Posted on May 9, 2011 by iMFdirect
By Dominique Desruelle and Catherine Pattillo
(Versions in 中文, Português, Español, Русский)
The so-called BRIC nations—Brazil, Russia, India and China—could be a game changer for how low-income countries build their economic futures.
The growing economic and financial reach of the BRICs has seen them become a new source of growth for low-income countries (LICs).
LIC-BRIC ties—particularly trade, investment and development financing—have surged over the past decade. And the relationship could take on even more prominence after the global financial crisis, with stronger growth in the BRICs and their demand for LIC exports helping to buffer against sluggish demand in most advanced economies.
The potential benefits from LIC-BRIC ties are enormous.
But, so too are challenges and risks that must be managed if the LIC-BRIC relationship to support durable and balanced growth in LICs. Continue reading
Filed under: Emerging Markets, growth, International Monetary Fund, Low-income countries | Tagged: balanced and sustainable growth, Brazil, BRICs, China, commercial financing, commodity trap, concessional lending, development financing, government debt, growth drivers, India, infrastructure development, investment, investment financing, macroeconomic stability, manufacturing, Russia, structural changes, tax incentives, trade, trade preferences, transparency | 5 Comments »
Posted on March 25, 2011 by iMFdirect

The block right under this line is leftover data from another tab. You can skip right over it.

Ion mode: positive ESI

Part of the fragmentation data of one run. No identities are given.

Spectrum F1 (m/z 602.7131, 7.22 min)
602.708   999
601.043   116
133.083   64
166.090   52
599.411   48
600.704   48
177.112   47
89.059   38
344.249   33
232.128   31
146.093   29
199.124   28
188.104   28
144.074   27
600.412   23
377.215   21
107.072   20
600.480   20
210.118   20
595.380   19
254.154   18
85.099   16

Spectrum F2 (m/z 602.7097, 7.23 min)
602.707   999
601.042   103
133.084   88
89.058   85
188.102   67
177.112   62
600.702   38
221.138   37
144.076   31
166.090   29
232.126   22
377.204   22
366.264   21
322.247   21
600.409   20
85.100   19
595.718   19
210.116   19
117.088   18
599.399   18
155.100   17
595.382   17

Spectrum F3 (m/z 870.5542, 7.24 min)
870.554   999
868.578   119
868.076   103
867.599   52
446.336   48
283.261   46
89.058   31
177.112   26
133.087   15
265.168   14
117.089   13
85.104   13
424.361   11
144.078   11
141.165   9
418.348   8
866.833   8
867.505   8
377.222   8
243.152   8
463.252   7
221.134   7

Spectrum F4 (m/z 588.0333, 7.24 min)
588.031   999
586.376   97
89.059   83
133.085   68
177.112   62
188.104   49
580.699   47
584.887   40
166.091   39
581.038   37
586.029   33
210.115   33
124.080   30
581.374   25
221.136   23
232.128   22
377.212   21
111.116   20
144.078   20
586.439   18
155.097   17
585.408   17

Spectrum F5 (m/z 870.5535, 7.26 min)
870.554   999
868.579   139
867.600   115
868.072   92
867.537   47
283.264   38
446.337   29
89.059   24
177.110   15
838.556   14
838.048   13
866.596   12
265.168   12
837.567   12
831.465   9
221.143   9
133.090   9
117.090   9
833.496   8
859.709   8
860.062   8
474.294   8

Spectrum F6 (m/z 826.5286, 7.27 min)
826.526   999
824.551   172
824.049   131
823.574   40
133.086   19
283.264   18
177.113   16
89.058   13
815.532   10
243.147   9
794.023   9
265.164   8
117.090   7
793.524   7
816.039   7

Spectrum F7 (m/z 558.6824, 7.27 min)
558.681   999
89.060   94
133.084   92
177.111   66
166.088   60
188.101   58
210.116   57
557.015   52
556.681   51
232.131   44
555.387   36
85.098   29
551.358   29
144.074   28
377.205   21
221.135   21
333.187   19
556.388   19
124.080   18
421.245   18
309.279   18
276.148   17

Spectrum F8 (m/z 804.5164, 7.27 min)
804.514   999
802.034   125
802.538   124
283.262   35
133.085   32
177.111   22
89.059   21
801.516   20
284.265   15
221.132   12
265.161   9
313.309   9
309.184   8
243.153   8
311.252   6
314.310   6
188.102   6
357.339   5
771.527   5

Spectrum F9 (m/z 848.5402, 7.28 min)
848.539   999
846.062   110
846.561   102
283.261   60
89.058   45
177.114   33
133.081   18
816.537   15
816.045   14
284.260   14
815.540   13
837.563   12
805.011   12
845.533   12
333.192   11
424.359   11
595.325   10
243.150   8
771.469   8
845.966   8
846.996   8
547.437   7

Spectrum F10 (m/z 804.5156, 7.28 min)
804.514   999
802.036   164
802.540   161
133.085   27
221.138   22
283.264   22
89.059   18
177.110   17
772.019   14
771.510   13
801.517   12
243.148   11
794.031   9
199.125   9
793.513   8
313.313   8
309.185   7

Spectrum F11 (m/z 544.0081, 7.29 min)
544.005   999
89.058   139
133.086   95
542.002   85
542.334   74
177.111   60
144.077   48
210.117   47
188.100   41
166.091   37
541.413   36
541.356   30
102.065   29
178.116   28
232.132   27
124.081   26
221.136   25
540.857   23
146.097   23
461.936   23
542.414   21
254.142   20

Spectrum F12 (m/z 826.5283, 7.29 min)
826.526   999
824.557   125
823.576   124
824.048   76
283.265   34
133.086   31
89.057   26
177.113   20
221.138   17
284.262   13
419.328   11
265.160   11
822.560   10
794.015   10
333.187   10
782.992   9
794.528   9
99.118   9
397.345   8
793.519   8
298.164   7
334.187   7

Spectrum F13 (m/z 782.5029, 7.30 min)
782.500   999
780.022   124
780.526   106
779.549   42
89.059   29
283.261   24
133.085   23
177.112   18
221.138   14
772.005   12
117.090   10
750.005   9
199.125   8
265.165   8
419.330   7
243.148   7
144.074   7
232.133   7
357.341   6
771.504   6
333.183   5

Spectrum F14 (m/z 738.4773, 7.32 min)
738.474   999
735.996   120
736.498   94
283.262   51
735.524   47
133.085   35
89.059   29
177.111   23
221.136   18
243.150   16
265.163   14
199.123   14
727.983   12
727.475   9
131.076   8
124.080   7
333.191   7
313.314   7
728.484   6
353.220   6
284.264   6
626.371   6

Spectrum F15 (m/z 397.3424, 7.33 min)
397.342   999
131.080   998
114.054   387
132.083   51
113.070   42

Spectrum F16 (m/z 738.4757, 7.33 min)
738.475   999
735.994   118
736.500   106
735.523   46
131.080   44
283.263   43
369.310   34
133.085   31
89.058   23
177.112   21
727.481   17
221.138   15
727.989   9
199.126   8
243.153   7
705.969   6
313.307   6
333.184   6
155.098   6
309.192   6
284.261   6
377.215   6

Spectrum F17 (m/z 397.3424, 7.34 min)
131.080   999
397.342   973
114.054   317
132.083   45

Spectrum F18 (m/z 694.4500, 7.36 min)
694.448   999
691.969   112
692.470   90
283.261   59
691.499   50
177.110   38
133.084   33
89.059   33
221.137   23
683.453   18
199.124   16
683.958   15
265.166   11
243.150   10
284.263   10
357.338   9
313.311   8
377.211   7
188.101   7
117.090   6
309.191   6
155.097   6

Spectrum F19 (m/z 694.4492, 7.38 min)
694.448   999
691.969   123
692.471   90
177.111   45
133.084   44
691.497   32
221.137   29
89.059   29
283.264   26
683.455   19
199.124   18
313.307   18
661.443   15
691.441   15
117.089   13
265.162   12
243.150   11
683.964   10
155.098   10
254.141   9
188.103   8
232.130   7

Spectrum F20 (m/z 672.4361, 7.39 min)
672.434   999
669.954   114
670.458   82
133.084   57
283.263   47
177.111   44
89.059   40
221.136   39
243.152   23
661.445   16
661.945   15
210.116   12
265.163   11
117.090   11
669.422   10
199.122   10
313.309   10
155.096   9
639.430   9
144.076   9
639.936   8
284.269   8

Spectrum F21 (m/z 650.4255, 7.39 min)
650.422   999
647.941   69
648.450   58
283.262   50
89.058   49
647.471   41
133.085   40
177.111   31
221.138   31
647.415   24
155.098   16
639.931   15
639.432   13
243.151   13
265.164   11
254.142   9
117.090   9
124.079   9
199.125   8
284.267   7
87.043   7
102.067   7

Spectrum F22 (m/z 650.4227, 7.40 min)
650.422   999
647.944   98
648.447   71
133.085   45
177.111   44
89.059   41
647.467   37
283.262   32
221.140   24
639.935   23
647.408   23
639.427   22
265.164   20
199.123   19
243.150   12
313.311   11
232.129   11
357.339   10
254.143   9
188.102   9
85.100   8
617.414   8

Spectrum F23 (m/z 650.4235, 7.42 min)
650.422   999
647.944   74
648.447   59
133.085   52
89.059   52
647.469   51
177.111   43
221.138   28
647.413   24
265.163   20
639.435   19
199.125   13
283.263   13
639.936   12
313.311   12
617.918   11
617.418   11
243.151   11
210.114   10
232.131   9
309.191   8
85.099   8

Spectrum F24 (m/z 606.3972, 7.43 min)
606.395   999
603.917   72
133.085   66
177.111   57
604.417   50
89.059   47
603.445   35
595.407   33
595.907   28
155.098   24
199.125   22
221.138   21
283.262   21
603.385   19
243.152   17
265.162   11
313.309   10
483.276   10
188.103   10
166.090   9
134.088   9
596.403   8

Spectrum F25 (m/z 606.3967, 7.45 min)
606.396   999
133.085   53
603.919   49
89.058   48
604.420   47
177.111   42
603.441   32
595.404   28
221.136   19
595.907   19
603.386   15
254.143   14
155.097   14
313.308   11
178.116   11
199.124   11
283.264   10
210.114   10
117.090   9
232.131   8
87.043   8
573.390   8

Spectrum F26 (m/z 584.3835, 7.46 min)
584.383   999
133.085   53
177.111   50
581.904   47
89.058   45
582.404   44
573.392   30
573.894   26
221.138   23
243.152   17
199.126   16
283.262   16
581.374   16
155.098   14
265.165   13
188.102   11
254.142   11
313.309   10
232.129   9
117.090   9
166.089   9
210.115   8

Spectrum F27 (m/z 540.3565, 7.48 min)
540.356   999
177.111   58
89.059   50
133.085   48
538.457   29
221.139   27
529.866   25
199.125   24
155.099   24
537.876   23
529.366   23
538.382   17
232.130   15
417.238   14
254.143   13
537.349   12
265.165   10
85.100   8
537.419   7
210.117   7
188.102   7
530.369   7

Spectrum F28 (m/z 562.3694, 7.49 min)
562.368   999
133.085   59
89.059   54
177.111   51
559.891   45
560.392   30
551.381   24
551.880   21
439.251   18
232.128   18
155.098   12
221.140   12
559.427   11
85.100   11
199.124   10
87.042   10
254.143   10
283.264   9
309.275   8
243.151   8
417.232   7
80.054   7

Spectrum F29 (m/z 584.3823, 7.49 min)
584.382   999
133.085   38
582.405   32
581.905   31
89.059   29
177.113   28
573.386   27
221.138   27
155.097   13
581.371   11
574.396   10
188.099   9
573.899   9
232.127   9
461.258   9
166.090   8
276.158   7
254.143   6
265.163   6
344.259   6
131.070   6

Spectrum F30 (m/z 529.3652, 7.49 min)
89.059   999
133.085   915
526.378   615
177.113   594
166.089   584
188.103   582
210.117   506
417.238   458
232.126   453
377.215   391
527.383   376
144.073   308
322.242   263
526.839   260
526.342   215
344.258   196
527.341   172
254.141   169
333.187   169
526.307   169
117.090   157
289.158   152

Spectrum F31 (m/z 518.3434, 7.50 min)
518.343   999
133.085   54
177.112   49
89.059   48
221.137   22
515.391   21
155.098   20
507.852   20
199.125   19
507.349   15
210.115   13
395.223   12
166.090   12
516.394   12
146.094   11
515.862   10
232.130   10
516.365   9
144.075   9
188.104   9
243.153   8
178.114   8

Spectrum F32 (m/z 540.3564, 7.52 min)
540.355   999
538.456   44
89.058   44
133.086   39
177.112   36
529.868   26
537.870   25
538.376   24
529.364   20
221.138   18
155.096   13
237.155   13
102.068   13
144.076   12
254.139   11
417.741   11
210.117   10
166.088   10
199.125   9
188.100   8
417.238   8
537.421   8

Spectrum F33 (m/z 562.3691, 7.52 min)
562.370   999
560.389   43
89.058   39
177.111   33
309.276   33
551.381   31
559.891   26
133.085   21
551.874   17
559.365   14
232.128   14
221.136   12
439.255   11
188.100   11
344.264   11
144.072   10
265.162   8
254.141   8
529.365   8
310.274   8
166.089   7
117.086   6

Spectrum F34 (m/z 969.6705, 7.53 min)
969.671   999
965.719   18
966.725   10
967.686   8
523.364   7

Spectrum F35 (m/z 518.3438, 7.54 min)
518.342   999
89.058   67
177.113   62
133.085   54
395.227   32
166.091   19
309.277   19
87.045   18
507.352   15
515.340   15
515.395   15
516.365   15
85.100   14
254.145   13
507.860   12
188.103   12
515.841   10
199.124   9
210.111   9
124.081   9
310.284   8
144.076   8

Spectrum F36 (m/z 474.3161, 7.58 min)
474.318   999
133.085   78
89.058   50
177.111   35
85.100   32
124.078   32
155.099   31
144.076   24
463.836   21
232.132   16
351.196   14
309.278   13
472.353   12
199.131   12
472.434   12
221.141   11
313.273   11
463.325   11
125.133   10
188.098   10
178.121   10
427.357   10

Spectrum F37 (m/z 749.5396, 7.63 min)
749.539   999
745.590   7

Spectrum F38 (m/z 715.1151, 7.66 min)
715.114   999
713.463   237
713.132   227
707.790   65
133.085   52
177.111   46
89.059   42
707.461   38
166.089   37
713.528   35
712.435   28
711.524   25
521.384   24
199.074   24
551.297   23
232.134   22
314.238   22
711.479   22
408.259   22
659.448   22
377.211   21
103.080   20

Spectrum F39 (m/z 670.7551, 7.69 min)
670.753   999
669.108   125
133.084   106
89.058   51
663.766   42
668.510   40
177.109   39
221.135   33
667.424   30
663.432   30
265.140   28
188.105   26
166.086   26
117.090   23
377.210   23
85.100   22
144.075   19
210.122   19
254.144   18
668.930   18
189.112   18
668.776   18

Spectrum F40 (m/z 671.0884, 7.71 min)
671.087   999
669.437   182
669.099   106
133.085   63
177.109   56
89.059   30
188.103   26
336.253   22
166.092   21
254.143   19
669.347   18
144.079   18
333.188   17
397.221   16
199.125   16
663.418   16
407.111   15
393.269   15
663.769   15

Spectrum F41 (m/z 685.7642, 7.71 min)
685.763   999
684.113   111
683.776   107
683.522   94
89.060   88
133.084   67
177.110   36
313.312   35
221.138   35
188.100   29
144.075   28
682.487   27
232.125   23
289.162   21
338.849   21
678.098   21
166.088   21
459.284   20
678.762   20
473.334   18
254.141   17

Guest post by Michael Spence, New York University,
Professor Emeritus Stanford University, and
co-host of the Conference on Macro and Growth Policies in the Wake of the Crisis
It was a privilege to participate in the IMF conference devoted to rethinking policy frameworks in the wake of the crisis. Highly encouraging was the openness of the discussion, the range of views, the willingness to question orthodoxy, and the posture of humility.
One gets the impression that the crisis has triggered a response that it should trigger, and we have embarked on a path of rethinking conceptual frameworks and policy choices in a way that will contribute to the stability of the system.
That said, the good news is that we recognize that in finance and parts of macroeconomics the models or frameworks are incomplete. That represents a challenge to the academic community. But it also means that, in the short run, participants and regulators will be operating with incomplete models. This will require judgments (which will be uncomfortable in contrast to the earlier sense of certainty). There will be mistakes. And, as Olivier Blanchard said in his excellent summary, we will proceed step-by-step, evaluating the impacts of policy choices and sometimes reversing course. Continue reading
Filed under: Economic Crisis, Economic research, International Monetary Fund | Tagged: Financial regulation, financial risk, financial stability, financial system, high-frequency trading, leverage, macroeconomic frameworks, macroeconomic models, macroeconomic stability, policy instruments, policy targets, structural changes | 10 Comments »